One of Little Belle Nightlights key sleep-inducing features is the red light setting. While there are endless benefits to having a regular night light in your child's room, a Red Light nightlight is functional and effective at helping your child sleep throughout the night.
You can be assured that sending your baby to sleep with the red light setting of a little belle elfin light or unicorn nightlight will not interfere with your babies sleep. Using a red based light has a much higher wavelength than white/blue/green light, which research shows does not inhibit melatonin. The red light is also much loved by parents with middle of the night nappy changes and feeds.
So, what is so great about Red Light and why should I be using it to help my child sleep?
Does not prevent melatonin production:
Melatonin is a hormone that your brain produces in response to darkness. It helps with the timing of your circadian rhythms (24-hour internal clock) and with sleep. Being exposed to light at night can block melatonin production.
Research suggests that melatonin plays other important roles in the body beyond sleep. However, these effects are not fully understood.
To make the most of this naturally occurring hormone, you want to work with it, not against it. This is where having a red nightlight can be important - especially in the first year.
Contrary to what you may have seen elsewhere, a red light does not produce melatonin, it just doesn’t inhibit the production of it.
Helps with fears of the dark:
Children may start to feel afraid of the dark as early as 18 months, which is why so many parents have incorporated nightlights into their children’s bedrooms. The problem is that some night lights actually keep your child awake and interfere with natural melatonin production. Using a red light night light not only helps your child stay asleep, but it also eliminates the chance for your child to wake up and become fearful of the dark. If you find your child waking up, especially from night terrors or with a fear of the dark, the red light may be beneficial to your child.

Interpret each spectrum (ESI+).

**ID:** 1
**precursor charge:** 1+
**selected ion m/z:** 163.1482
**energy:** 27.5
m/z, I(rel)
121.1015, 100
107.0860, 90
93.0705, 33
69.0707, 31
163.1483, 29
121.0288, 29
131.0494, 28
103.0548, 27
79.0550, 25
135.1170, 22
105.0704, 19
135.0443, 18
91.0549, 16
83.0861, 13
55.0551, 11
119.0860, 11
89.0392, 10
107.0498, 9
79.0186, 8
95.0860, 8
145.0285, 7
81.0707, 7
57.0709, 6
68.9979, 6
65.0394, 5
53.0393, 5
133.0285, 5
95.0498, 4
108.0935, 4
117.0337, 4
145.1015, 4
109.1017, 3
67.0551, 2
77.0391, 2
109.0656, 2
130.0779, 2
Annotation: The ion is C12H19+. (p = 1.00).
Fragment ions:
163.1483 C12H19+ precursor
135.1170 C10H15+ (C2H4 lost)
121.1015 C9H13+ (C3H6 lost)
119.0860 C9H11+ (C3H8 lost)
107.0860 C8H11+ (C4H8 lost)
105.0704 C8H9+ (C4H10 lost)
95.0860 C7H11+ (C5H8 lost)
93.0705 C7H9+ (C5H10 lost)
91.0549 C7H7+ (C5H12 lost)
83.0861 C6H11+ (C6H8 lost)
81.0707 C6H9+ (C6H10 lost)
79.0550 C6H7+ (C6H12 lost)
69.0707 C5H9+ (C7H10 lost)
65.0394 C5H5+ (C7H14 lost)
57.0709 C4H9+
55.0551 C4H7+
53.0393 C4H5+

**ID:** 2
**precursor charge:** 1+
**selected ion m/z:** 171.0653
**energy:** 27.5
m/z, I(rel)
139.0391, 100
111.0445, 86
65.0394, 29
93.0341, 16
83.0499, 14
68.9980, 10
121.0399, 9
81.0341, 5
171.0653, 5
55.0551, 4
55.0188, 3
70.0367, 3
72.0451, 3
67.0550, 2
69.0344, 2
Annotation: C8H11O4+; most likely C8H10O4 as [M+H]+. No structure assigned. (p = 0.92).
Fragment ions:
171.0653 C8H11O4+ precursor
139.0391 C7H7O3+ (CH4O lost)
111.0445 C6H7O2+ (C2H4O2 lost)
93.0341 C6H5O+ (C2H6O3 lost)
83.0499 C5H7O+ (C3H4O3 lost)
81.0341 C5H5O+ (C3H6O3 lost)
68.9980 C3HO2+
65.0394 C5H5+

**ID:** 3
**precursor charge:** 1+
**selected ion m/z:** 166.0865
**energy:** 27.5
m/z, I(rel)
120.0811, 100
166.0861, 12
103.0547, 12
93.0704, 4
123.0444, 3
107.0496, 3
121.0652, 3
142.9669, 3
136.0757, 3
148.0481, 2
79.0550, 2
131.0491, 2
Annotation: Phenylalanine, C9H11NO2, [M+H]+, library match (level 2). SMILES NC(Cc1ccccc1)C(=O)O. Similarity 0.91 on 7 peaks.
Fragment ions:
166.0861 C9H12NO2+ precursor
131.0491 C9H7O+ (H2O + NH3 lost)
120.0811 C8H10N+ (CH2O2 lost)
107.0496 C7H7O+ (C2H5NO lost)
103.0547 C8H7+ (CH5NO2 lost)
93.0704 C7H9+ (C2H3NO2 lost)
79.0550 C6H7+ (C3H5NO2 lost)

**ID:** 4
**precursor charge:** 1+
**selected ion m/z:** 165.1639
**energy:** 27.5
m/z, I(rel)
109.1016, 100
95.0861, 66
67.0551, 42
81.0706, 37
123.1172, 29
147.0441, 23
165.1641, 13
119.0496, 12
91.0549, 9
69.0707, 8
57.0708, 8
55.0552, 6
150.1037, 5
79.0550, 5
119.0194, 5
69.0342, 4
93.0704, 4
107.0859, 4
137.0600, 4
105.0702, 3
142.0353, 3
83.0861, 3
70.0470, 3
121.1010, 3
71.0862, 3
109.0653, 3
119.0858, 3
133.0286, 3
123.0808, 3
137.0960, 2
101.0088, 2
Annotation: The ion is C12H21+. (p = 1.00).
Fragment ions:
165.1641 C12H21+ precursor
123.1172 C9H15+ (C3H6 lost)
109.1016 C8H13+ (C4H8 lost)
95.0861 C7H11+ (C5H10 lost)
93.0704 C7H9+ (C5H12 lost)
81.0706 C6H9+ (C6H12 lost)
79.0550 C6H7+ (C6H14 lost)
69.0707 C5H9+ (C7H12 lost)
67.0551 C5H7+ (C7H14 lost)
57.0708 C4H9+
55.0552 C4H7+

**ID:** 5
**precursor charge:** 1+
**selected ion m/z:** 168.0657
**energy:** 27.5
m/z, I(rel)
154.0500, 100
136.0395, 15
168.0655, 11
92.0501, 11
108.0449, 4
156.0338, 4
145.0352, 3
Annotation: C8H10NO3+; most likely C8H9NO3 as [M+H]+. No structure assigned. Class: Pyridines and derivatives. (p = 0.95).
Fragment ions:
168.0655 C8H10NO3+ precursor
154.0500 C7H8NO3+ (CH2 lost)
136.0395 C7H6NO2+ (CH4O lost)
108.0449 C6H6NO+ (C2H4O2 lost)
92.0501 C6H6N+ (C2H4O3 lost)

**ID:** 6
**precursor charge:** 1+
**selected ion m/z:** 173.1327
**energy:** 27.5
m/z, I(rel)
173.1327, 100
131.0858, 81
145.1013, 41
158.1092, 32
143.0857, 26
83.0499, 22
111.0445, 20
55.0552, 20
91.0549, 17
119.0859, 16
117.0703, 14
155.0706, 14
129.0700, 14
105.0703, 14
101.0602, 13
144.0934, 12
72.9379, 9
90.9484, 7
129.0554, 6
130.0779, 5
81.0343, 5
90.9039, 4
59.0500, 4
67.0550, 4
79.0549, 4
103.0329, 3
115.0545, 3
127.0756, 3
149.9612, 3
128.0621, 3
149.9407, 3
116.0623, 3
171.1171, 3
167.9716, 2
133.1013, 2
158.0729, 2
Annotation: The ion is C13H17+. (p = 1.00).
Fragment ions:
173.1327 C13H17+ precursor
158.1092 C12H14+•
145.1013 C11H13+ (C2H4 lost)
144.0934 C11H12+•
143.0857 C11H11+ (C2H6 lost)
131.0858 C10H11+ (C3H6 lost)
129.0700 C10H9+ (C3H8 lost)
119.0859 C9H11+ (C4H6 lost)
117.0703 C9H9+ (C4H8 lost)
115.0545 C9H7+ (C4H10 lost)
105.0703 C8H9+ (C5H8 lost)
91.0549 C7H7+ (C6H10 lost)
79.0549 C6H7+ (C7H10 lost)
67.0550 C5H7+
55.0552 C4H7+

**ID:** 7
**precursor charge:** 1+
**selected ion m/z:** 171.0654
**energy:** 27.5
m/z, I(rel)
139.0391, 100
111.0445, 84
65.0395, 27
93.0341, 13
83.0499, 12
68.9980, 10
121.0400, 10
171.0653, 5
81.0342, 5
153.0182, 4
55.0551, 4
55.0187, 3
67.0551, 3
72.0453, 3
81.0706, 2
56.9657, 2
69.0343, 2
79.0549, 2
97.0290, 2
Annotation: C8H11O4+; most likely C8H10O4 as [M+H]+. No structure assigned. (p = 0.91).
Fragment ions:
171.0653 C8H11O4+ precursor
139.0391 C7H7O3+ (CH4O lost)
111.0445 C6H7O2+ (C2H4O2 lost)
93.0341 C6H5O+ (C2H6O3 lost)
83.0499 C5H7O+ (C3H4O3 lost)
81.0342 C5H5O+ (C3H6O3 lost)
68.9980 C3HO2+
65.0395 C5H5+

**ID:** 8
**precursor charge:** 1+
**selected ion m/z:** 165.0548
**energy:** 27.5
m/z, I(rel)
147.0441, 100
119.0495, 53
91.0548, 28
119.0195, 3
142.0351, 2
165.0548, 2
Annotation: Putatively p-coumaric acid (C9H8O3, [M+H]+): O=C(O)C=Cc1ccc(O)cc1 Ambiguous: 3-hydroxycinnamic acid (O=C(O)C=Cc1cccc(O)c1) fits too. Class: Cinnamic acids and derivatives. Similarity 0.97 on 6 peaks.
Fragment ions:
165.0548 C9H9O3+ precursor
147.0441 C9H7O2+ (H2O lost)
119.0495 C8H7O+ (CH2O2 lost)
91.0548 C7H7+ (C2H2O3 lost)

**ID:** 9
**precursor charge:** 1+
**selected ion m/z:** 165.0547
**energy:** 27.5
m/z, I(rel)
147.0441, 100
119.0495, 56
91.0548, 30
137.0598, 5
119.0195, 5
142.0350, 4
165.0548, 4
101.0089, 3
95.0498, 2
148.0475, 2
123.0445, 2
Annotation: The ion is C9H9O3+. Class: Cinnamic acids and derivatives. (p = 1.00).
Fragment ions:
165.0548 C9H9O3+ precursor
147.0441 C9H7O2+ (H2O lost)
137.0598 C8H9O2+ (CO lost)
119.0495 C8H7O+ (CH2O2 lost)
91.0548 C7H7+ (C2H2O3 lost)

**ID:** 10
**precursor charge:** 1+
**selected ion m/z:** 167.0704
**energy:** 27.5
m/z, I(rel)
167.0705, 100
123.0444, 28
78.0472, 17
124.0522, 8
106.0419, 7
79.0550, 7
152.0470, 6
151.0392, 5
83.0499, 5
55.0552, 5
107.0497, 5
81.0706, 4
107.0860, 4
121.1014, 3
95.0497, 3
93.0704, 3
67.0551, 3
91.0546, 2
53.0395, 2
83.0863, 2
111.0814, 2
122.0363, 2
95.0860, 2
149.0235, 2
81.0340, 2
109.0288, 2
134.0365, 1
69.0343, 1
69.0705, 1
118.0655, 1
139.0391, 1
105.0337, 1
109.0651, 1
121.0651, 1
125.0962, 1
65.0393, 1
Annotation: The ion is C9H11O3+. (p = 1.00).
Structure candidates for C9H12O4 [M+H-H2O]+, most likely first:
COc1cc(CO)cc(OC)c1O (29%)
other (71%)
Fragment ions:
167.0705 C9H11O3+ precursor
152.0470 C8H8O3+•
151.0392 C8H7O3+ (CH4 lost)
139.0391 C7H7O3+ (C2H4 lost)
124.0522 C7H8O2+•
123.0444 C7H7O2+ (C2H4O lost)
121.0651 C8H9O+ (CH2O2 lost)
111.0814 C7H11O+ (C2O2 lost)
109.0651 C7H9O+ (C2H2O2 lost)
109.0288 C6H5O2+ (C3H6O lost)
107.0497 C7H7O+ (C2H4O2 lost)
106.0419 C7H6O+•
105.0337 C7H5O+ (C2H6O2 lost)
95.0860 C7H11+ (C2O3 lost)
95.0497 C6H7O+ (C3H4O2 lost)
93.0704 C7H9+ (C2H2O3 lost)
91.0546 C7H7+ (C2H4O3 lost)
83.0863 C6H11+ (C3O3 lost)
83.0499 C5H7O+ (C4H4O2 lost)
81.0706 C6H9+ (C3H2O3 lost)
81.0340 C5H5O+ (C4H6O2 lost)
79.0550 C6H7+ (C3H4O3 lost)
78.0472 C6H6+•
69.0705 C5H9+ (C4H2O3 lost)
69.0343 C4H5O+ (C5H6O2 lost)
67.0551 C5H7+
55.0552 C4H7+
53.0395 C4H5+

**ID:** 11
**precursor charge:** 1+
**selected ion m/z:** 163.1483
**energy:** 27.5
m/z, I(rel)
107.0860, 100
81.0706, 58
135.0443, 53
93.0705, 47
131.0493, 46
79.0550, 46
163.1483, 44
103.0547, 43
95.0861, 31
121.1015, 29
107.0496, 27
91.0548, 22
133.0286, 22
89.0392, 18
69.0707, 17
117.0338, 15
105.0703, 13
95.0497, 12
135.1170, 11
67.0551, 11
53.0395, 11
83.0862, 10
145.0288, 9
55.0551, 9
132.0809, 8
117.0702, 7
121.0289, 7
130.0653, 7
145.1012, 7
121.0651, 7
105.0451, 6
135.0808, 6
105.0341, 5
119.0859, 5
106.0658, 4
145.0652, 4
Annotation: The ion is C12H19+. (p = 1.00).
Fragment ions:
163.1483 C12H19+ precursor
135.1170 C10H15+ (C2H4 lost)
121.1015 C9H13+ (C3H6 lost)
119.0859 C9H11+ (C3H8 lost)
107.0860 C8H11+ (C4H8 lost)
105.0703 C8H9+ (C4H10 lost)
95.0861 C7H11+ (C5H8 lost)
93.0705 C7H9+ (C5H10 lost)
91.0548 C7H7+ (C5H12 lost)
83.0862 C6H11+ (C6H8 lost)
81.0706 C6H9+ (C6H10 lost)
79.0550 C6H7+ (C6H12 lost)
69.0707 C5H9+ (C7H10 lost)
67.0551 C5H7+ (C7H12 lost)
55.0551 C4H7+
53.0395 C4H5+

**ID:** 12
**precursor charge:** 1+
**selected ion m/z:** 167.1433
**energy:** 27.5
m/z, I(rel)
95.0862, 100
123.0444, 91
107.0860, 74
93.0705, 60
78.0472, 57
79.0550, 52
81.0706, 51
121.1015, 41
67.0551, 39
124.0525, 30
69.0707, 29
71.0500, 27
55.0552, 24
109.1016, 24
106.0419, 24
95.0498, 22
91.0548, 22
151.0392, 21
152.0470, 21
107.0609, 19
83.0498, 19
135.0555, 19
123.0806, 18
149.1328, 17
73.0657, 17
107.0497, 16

Regulates circadian rhythm
Our circadian rhythm is what controls our bodies and the way we naturally sleep and wake up. This rhythm guides the way we naturally feel tired, and it can sometimes be affected by seasonal time changes and jet lag. Our circadian rhythm exists from birth but doesn't fully develop until we are 12 months old. Red light can assist our bodies in establishing a strong circadian rhythm, especially when it is out of sync - because of the way it helps us produce melatonin.
Combats the adverse effects of blue light:
We all know that blue light is bad for us. Some people even turn to blue light blocking glasses to keep the effects of blue light to a minimum. Blue, white or green light, no matter at what brightness, can detriment our sleep cycle because they are stimulants that signal the body to be awake. Countless studies have shown that these color lights boost attention and reaction times, which interrupt the production of melatonin by tricking the brain into believing it is still daylight. Our children are exposed to plenty of blue light throughout the day and evening, so having something to combat this blue light exposure is key to helping them sleep. Red light is at a higher wavelength, and since it helps our bodies produce melatonin, it can reverse the negative effects of blue light.
Mimics the sunset:
The Red Light can mimic the red light frequency of the sunset. The reason for this is because the sunset is what signals our bodies that it's time to sleep as it eliminates the light from the world around us, and our bodies begin to produce melatonin.